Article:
Beth clarifies her answer by saying, "Please keep in mind, I do like gaited horses, just generally speaking, they aren't built to jump; they are built for smooth riding. I know some do jump and a lot of gaited horse fans will probably want to fight me over that statement."

This is the baby boomer age, and more and more people in these demographics are turning to gaited horses because it's just more pleasant to ride their smooth gaits once you get to the age that the bones and joints are feeling every little bump and grind. Instructors are teaching more adults than ever, and having a gaited lesson horse, or two, in their school is a plus for these clients.

Mo Freitag of Tennessee recognized this trend. She found gaited horses especially suited for her older adult students. "I had an older couple, in their late sixties, starting to ride. The gentleman had a very secure seat, and was a natural. I started him on a gaited horse, and then progressed to a trotting horse at his request. His wife wasn't quite as balanced, and one Spotted Saddle Gelding was perfect for her. She and her husband could take lessons together, and she was comfortable and her confidence grew on the smoother horse."

The only "con" Mo finds to using the gaited horse is in the case of students wanting to move into the hunter jumper discipline. Even so, Ms. Freitag says she has friends who jump with their Tennessee Walking Horses.

The results of my informal survey have assured me my gaited horses can remain in the lesson barn and keep their jobs. My three Tennessee Walkers have wonderful dispositions, are sound, and are willing workers. I find them every bit as good teachers as my other horses. The only problem I am having is convincing my students to take a turn on a trotting horse after they have learned to enjoy the smooth ride of the gaited lesson horses.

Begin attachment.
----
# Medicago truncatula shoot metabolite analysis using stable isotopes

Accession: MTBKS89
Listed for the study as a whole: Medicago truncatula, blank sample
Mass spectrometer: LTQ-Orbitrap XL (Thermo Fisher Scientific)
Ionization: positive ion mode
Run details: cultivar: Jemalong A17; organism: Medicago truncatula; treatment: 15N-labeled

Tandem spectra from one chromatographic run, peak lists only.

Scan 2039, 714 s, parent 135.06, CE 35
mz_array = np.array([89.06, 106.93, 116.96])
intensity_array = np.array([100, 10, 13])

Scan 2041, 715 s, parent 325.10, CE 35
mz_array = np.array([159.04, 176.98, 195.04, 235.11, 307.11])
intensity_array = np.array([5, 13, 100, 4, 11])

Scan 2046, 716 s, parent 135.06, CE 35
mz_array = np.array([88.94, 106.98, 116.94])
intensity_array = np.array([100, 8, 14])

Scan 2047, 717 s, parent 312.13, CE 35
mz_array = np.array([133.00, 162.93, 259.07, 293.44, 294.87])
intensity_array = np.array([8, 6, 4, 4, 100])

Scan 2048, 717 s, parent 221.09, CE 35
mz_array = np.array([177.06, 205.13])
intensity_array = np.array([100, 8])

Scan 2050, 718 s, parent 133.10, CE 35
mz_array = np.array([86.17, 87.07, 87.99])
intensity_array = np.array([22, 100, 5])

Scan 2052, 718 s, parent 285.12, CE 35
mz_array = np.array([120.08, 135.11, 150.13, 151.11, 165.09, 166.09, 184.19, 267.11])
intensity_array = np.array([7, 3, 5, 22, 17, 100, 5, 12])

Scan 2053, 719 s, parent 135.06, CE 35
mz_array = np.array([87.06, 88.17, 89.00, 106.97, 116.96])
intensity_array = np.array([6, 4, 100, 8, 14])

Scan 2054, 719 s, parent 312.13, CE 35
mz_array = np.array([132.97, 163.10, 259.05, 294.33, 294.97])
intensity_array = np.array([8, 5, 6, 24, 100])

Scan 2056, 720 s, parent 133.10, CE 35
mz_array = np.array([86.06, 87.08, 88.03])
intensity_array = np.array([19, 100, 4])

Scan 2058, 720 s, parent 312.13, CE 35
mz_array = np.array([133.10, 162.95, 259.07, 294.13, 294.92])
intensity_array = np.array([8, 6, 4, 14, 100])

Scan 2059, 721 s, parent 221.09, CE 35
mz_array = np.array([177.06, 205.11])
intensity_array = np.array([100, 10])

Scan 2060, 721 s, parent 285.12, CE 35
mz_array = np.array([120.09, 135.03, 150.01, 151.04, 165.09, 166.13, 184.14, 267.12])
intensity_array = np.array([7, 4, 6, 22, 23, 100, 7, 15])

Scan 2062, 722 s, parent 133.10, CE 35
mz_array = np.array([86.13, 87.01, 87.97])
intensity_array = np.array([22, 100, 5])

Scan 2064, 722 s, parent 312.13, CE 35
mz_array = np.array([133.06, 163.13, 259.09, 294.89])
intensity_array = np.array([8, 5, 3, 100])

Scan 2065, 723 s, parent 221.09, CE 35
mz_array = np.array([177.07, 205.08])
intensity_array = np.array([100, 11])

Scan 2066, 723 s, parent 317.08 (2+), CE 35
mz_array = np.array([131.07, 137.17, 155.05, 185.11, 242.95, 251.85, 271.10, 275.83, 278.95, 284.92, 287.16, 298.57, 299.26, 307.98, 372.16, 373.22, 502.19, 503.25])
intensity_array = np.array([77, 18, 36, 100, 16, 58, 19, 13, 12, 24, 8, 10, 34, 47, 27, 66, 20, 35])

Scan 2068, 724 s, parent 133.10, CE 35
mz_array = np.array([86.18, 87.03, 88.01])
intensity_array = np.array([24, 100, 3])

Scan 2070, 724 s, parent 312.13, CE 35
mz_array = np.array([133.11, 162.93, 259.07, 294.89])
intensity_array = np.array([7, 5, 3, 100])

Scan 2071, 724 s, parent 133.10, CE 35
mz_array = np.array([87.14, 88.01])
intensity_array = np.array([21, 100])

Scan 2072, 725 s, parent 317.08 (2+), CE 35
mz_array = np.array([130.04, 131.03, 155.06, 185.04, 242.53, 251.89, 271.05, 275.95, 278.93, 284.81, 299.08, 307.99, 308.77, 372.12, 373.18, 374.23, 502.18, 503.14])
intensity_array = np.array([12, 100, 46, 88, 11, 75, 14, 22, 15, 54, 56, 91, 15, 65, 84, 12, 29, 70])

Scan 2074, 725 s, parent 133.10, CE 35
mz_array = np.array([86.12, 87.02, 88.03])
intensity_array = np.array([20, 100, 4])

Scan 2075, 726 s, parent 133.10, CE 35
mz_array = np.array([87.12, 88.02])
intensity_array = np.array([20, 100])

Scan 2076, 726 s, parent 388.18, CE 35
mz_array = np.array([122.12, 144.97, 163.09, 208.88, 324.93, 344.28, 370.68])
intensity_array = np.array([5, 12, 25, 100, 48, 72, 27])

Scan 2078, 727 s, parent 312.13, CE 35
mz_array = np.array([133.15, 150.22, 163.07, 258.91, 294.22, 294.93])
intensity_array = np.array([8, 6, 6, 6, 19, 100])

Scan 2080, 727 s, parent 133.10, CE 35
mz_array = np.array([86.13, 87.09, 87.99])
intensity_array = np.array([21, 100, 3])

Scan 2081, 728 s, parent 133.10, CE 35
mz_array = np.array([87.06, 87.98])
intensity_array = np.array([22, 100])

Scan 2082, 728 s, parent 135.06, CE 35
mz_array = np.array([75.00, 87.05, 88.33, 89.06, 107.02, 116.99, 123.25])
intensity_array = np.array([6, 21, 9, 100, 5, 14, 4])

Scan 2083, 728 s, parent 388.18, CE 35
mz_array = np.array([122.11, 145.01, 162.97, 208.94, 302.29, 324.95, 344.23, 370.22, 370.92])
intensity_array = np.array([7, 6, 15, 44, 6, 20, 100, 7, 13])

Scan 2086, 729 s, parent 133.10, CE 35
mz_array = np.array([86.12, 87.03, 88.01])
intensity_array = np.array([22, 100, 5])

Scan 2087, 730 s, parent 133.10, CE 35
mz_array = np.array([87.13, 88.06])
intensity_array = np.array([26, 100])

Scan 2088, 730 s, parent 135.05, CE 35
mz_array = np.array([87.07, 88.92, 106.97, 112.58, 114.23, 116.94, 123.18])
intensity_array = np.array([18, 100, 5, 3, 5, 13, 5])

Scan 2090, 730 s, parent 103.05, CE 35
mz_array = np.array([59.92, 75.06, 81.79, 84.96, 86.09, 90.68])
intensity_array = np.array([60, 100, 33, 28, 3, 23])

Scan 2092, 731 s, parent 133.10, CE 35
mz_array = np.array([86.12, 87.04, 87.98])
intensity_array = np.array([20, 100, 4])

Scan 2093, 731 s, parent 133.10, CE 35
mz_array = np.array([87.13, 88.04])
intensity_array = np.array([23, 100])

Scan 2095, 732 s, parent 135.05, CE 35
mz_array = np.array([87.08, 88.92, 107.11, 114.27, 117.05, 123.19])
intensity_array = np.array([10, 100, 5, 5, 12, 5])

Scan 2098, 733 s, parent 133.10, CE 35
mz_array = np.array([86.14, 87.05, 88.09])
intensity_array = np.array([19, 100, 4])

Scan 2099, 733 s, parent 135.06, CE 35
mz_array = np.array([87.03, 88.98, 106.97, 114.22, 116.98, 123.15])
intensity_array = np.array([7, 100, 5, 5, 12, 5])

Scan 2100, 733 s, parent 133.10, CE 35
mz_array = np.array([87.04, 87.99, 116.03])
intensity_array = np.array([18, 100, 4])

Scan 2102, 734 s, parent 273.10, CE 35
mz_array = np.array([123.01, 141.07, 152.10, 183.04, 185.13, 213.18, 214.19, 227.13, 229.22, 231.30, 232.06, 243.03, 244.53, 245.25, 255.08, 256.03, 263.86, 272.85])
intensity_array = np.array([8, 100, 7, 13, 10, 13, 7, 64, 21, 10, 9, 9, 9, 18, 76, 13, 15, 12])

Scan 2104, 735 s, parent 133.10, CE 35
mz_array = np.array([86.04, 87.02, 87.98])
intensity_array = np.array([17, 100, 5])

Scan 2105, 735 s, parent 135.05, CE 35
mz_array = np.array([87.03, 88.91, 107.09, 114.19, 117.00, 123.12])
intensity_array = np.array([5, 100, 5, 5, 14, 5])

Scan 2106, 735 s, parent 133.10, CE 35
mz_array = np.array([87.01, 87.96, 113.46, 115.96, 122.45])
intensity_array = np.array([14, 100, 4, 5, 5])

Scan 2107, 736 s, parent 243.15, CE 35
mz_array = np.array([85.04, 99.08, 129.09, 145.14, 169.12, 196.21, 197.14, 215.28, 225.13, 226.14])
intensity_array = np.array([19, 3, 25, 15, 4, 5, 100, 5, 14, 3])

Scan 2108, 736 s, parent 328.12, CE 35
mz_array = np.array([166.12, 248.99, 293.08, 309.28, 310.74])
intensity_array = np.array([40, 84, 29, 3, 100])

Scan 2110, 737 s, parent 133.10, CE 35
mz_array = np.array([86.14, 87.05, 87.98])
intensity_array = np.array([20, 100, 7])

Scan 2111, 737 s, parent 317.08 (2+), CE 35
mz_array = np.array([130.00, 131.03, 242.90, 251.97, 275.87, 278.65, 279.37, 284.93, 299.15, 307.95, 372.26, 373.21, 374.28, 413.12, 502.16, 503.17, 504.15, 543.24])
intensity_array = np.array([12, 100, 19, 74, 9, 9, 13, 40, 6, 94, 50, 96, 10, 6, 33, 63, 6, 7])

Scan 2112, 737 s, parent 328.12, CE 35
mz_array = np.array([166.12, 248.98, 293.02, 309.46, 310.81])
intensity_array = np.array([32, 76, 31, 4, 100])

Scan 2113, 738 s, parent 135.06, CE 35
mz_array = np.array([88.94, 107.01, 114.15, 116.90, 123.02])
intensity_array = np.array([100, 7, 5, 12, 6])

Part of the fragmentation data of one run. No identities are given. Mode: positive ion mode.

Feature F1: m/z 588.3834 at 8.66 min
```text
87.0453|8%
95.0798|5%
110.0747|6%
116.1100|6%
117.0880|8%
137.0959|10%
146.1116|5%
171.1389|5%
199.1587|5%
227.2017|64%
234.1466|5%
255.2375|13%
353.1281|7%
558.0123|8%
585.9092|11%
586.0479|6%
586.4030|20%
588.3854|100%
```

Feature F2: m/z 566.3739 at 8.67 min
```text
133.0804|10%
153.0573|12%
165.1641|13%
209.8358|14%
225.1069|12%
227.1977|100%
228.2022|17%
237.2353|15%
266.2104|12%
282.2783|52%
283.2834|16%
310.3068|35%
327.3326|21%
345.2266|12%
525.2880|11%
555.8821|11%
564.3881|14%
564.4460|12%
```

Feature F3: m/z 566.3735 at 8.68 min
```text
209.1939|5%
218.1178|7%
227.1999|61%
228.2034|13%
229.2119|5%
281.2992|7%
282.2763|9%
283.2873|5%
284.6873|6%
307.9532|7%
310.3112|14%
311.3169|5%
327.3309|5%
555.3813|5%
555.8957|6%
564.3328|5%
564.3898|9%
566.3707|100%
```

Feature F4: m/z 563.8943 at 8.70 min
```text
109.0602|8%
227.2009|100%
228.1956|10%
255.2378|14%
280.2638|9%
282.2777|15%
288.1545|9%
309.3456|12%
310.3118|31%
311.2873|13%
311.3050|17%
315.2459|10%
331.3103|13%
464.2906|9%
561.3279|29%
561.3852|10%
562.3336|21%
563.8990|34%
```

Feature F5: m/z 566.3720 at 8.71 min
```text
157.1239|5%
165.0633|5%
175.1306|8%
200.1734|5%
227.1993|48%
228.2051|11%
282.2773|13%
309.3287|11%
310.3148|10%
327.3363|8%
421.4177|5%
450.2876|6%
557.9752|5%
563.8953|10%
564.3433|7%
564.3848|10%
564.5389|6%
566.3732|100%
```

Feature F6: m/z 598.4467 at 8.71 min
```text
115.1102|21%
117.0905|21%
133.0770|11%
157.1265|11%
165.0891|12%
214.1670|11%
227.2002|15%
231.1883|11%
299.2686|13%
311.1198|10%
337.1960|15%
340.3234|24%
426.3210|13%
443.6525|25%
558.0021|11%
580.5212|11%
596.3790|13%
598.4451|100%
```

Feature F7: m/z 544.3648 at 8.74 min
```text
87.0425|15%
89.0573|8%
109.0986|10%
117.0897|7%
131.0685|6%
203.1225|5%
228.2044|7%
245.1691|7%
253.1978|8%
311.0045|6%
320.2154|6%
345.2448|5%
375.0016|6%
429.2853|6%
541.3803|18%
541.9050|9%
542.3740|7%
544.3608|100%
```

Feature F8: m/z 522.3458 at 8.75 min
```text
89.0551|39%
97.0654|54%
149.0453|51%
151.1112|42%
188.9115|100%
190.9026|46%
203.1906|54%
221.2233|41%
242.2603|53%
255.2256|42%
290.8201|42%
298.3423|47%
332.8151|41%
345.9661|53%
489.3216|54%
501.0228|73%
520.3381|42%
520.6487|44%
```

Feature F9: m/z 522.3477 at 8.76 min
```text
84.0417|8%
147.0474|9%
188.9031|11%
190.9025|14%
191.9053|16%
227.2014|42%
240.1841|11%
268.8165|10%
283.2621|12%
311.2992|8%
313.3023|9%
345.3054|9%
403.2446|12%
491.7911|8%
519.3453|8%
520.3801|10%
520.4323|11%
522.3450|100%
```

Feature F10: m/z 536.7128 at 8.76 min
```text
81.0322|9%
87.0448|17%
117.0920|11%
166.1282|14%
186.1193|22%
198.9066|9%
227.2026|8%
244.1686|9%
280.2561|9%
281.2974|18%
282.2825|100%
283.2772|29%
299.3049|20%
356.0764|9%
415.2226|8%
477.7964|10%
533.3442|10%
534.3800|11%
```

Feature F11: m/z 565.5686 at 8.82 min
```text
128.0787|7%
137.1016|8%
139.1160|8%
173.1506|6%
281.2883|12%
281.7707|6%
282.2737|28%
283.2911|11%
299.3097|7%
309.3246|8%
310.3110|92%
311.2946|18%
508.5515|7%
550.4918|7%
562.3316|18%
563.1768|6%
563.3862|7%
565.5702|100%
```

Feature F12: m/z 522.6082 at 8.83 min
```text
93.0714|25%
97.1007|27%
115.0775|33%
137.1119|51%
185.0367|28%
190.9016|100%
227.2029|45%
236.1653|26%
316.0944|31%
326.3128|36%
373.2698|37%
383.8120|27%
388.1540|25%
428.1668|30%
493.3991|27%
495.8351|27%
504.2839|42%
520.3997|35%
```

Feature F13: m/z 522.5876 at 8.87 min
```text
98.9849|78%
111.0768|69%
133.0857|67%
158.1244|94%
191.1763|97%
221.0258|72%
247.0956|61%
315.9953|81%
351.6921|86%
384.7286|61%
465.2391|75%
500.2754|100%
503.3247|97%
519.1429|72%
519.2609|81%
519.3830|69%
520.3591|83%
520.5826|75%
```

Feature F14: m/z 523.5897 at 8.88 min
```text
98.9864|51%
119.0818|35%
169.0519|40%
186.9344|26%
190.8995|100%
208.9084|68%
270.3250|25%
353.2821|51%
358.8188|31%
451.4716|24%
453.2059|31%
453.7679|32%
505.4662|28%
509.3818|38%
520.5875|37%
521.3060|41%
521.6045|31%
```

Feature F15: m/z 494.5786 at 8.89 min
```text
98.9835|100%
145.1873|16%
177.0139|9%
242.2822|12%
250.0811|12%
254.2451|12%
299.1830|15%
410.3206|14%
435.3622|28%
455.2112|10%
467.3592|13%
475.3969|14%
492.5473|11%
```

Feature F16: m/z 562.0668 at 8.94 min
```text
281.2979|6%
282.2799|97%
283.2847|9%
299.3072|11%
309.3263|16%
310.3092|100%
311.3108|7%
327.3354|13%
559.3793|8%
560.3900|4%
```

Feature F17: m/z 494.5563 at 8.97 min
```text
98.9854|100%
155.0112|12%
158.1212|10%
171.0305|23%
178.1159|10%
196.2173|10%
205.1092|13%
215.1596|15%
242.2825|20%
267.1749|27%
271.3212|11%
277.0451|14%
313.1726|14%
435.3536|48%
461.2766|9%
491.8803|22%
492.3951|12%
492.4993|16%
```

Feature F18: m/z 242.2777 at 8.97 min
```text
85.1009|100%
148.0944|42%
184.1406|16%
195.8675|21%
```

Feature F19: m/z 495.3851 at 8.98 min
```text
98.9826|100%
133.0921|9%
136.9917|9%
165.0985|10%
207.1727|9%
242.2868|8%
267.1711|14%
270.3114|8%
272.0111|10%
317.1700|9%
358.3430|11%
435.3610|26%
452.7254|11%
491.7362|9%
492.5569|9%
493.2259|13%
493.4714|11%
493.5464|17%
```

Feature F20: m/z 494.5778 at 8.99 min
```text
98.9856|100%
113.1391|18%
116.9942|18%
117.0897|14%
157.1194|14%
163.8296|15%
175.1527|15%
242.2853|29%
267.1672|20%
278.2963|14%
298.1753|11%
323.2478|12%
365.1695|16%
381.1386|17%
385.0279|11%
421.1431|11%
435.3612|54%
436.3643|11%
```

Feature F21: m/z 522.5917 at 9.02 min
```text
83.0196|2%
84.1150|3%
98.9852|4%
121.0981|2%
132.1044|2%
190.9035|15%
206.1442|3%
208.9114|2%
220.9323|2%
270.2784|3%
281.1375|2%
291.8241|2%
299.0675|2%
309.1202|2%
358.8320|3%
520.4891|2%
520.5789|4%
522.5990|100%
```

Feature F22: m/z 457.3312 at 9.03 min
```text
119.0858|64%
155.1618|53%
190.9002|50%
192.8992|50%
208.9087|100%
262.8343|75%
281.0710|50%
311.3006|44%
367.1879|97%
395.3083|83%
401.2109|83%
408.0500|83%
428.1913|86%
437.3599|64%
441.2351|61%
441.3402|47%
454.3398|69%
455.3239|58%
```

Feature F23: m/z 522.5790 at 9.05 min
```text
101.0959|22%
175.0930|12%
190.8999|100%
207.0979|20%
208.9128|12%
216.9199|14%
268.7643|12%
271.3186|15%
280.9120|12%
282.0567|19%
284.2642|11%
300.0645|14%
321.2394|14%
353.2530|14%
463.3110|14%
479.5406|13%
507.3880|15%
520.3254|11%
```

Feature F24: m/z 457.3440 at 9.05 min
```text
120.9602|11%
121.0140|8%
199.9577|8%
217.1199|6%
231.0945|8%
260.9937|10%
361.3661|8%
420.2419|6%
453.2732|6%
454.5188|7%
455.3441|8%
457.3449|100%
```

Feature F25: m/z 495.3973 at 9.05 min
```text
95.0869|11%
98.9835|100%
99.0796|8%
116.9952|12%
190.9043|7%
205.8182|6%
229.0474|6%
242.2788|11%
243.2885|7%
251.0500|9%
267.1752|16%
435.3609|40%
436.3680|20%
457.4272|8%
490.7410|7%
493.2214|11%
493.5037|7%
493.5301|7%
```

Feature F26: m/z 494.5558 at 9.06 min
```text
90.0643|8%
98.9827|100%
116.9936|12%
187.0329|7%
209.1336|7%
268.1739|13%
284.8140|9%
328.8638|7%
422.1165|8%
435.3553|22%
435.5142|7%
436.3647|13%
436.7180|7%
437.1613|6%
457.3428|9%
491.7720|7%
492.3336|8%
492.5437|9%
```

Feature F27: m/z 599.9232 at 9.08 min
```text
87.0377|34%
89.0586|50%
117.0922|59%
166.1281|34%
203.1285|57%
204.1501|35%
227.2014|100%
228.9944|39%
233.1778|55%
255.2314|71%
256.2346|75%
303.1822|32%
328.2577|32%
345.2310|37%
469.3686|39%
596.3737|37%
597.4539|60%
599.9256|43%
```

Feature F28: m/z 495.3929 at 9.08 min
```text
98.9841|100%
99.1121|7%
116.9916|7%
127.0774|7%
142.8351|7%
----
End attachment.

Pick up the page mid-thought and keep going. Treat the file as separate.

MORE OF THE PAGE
More by this Author


Comments 6 comments

jockeyrider97 5 years ago

i just got my very first horse 4 mnths ago, he is a paso fino. He is great and i love him to death!!! he is the sweetest thing ever(:

sometimes he has his trot and sometimes he has his gate, he is an awesome rider, and we love to jump and barrel race, although we have to take it easy cuz he is 15, but i love them and will always have one!!!(:


ALLIE 6 years ago

I use a gaited horse for eventing :) he trots and gaits although we sometimes slip back into his natural movement(gaiting). They are wonderful horses and can do anything :).Everyone in the hunter barn that I ride at thinks I'm insane for using a gaited horse for eventing, but they can do anything dont underestimate the breed :)


Kennesa 7 years ago

Yes, gaited horses are a breeze to ride.I used to have a Paso Fino and you didn't know he was trotting! There is a fancy word for it, paso corto.


DonnaCSmith profile image

DonnaCSmith 7 years ago from Central North Carolina Author

Yes, I am sure if I ever go back to riding it will HAVE to be a gaited horse - or gaited mule!


LindaAdleen profile image

LindaAdleen 7 years ago from Albuquerque, NM

Do I miss trotting, that would be a resounding no! I'm sure my thighs would be a little more toned if I rode a trotter but the smoother ride makes for a longer ride in my book!


donnaleemason profile image

donnaleemason 8 years ago from North Dakota, USA

Impressive. I certainly wouldn't miss trotting and I think my bottom would be grateful too.

    Sign in or sign up and post using a HubPages Network account.

    0 of 8192 characters used
    Post Comment

    No HTML is allowed in comments, but URLs will be hyperlinked. Comments are not for promoting your articles or other sites.


    Click to Rate This Article
    working